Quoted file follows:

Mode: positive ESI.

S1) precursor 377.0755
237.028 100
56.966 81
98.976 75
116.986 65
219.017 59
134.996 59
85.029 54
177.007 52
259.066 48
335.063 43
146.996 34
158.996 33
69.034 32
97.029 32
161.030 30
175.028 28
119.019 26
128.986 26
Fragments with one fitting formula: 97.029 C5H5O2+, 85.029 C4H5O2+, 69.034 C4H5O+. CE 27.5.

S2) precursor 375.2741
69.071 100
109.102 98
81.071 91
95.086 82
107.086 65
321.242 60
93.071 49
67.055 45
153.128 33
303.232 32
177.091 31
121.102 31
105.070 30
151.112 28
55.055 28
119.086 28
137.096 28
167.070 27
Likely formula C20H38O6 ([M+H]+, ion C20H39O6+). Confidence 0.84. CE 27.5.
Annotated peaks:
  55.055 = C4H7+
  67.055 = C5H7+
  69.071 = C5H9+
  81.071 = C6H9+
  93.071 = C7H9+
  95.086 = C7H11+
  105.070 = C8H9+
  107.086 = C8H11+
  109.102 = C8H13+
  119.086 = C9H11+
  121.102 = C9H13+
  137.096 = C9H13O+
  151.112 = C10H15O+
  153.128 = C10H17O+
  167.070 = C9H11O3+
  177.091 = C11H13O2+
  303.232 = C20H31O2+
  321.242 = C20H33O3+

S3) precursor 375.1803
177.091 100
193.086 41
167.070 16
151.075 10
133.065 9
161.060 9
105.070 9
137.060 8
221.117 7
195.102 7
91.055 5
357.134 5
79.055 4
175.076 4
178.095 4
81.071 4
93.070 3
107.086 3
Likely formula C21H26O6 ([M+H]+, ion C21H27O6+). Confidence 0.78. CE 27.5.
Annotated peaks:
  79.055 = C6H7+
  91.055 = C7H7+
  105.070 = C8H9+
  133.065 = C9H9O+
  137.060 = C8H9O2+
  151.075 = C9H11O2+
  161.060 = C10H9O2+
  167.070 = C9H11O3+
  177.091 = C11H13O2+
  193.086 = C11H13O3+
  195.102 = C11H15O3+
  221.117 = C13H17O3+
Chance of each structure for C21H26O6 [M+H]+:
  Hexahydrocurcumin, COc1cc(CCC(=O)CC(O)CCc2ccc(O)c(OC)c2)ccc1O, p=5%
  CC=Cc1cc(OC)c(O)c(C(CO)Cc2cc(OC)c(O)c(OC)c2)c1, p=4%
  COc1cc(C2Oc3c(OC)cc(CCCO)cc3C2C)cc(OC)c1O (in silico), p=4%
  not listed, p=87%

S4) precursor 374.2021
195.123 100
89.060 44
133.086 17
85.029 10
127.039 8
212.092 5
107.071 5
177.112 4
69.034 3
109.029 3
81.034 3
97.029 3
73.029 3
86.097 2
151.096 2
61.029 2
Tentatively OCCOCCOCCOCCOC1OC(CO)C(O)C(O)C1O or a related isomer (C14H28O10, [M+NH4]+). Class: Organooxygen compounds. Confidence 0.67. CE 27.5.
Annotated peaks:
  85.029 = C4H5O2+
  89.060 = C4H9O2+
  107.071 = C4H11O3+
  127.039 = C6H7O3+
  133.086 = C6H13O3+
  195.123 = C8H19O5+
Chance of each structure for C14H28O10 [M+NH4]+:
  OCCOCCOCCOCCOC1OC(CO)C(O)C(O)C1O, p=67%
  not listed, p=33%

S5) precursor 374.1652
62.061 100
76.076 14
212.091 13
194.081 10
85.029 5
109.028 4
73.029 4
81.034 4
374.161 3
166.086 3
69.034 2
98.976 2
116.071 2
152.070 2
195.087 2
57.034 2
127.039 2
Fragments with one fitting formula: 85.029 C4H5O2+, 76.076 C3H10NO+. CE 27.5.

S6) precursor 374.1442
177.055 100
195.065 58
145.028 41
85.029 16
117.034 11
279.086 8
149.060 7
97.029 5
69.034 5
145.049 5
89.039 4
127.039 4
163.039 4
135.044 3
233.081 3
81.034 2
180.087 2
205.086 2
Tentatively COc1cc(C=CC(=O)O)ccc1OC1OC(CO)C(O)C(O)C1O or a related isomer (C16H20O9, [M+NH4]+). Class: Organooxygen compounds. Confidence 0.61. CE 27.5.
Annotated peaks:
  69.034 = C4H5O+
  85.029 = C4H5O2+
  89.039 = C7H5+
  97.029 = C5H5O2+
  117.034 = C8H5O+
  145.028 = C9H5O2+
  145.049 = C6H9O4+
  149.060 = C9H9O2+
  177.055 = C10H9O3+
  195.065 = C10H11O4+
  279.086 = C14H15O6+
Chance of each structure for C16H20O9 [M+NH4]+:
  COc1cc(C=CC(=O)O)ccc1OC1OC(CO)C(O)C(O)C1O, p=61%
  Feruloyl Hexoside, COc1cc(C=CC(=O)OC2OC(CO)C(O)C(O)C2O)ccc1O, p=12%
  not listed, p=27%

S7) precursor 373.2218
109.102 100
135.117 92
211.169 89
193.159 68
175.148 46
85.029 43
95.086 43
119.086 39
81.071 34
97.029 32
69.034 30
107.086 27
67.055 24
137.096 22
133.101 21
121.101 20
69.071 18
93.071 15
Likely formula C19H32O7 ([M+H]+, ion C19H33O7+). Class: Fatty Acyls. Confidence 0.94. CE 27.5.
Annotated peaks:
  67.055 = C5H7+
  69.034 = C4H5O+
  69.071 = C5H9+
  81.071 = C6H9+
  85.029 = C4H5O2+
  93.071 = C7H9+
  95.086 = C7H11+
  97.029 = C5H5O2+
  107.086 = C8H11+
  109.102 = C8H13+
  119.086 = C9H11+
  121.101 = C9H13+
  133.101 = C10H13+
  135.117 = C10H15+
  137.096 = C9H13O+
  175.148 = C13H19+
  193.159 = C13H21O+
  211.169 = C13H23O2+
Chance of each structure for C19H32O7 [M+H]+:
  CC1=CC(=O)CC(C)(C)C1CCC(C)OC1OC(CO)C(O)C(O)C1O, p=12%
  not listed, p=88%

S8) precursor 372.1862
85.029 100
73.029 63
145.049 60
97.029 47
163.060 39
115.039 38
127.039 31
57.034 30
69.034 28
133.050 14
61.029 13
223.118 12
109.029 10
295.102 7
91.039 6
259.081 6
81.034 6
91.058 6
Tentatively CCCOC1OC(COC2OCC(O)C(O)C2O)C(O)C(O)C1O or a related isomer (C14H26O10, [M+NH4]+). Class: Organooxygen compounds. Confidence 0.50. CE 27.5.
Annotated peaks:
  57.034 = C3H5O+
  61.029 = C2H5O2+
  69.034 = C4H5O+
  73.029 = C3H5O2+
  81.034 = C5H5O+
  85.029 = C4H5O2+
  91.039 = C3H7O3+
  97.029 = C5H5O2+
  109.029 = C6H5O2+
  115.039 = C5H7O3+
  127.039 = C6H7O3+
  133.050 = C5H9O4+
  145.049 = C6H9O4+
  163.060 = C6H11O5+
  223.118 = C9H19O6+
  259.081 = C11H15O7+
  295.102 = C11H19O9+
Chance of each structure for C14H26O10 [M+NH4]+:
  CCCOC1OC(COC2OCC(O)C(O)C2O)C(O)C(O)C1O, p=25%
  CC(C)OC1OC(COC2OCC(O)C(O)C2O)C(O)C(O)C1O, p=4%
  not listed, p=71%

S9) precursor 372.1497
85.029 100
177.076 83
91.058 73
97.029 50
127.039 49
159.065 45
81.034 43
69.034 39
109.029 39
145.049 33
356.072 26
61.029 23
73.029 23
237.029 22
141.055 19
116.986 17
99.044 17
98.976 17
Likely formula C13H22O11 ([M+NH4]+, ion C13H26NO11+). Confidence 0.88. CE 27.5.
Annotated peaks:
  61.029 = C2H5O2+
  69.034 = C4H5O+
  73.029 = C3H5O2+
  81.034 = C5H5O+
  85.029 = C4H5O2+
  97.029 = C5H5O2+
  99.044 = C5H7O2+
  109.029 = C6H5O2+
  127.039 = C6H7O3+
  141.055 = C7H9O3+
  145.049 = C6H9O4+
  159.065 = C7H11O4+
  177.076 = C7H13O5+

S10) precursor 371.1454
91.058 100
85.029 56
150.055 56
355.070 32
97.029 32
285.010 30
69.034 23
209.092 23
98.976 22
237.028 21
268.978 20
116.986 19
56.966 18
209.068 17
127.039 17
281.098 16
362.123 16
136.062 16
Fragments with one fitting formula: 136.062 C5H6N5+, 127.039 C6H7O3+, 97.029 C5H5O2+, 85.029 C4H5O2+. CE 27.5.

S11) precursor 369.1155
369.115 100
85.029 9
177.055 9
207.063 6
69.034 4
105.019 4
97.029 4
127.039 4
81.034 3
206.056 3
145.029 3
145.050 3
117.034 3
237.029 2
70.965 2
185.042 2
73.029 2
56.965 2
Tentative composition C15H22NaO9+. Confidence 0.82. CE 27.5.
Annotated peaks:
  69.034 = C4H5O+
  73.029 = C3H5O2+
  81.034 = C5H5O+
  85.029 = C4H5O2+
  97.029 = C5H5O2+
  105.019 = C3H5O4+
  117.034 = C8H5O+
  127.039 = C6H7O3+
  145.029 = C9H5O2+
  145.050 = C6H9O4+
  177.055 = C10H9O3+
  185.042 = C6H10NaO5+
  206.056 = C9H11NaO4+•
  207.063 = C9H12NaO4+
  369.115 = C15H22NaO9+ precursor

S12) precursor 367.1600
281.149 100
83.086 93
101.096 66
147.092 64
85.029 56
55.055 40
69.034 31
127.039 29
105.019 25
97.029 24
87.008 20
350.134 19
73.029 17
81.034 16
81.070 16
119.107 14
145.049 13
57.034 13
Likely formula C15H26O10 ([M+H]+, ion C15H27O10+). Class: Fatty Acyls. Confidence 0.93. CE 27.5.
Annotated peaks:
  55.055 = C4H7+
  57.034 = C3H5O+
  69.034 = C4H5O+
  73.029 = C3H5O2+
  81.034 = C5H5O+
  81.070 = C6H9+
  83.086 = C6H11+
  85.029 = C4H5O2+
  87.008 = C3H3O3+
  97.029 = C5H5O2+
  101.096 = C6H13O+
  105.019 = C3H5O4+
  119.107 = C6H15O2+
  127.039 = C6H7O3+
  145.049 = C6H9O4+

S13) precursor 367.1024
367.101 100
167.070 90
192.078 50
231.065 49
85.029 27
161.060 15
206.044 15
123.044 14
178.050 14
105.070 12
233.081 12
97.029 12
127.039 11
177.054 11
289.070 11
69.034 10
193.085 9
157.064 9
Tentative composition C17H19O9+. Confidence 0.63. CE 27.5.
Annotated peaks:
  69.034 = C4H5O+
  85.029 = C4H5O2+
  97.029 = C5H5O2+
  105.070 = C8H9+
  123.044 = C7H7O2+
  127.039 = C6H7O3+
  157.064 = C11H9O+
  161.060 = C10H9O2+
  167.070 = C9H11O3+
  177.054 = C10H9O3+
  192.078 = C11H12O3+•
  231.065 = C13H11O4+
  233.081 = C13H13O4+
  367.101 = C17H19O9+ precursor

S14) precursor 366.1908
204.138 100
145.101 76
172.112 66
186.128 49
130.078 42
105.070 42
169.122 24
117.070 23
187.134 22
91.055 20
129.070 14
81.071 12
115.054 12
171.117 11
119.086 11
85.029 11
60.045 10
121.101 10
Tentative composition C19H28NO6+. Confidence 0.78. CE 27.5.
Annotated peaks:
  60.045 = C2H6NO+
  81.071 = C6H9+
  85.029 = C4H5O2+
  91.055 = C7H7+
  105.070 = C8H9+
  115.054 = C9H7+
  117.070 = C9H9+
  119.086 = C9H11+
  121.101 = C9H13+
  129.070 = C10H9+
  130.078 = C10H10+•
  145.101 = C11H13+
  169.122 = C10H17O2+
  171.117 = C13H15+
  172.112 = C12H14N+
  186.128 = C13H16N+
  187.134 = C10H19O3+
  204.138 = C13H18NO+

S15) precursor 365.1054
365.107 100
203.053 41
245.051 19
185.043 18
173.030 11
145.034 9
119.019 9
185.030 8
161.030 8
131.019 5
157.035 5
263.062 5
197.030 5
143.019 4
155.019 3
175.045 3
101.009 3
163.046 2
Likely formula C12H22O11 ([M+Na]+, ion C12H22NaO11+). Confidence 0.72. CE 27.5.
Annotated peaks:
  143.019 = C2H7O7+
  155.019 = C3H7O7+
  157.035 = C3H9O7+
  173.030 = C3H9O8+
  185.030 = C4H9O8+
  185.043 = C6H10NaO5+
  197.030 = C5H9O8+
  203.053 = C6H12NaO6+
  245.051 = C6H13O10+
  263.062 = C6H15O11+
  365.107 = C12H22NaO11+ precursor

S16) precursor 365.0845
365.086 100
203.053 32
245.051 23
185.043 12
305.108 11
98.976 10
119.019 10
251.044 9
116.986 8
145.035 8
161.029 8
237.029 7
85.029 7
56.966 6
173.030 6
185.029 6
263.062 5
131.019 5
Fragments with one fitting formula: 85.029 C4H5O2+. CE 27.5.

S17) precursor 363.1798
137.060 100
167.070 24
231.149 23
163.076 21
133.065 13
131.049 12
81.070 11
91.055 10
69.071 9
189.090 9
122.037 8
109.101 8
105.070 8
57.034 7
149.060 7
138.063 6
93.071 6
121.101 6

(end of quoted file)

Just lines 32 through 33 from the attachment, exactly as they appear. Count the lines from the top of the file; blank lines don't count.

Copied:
303.232 32
177.091 31